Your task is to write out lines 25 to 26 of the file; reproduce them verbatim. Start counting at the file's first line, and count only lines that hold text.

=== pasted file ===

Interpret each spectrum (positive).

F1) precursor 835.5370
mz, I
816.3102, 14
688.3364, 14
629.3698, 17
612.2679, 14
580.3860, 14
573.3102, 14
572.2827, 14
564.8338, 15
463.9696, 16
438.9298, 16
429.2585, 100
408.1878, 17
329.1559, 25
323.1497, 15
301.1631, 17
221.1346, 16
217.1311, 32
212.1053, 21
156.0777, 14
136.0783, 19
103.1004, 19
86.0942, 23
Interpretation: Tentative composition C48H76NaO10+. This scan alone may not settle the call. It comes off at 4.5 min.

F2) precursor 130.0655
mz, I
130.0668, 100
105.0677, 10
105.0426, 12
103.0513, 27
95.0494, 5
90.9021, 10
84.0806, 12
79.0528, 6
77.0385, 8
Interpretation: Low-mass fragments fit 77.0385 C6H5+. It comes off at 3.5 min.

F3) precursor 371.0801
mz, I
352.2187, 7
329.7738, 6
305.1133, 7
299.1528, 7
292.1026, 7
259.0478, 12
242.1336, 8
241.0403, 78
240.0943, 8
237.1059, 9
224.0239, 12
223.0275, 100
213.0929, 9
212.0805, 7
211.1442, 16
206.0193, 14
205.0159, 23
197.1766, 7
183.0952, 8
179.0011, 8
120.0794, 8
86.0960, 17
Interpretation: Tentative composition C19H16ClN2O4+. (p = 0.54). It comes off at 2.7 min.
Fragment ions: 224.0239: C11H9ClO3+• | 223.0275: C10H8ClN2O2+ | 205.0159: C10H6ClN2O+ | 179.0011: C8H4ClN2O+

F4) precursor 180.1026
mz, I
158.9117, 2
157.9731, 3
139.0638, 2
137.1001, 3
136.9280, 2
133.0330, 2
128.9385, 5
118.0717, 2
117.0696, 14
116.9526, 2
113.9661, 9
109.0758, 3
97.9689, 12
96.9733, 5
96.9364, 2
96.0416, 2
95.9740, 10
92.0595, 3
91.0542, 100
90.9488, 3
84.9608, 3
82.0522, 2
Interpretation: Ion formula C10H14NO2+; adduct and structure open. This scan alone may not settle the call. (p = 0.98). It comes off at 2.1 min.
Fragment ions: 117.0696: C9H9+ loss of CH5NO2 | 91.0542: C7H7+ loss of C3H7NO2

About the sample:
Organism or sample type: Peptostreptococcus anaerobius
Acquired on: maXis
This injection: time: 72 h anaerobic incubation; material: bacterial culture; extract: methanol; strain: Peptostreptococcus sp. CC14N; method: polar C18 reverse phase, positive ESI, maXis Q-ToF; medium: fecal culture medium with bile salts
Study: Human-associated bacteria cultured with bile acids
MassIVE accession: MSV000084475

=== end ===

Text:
86.0942, 23
Interpretation: Tentative composition C48H76NaO10+. This scan alone may not settle the call. It comes off at 4.5 min.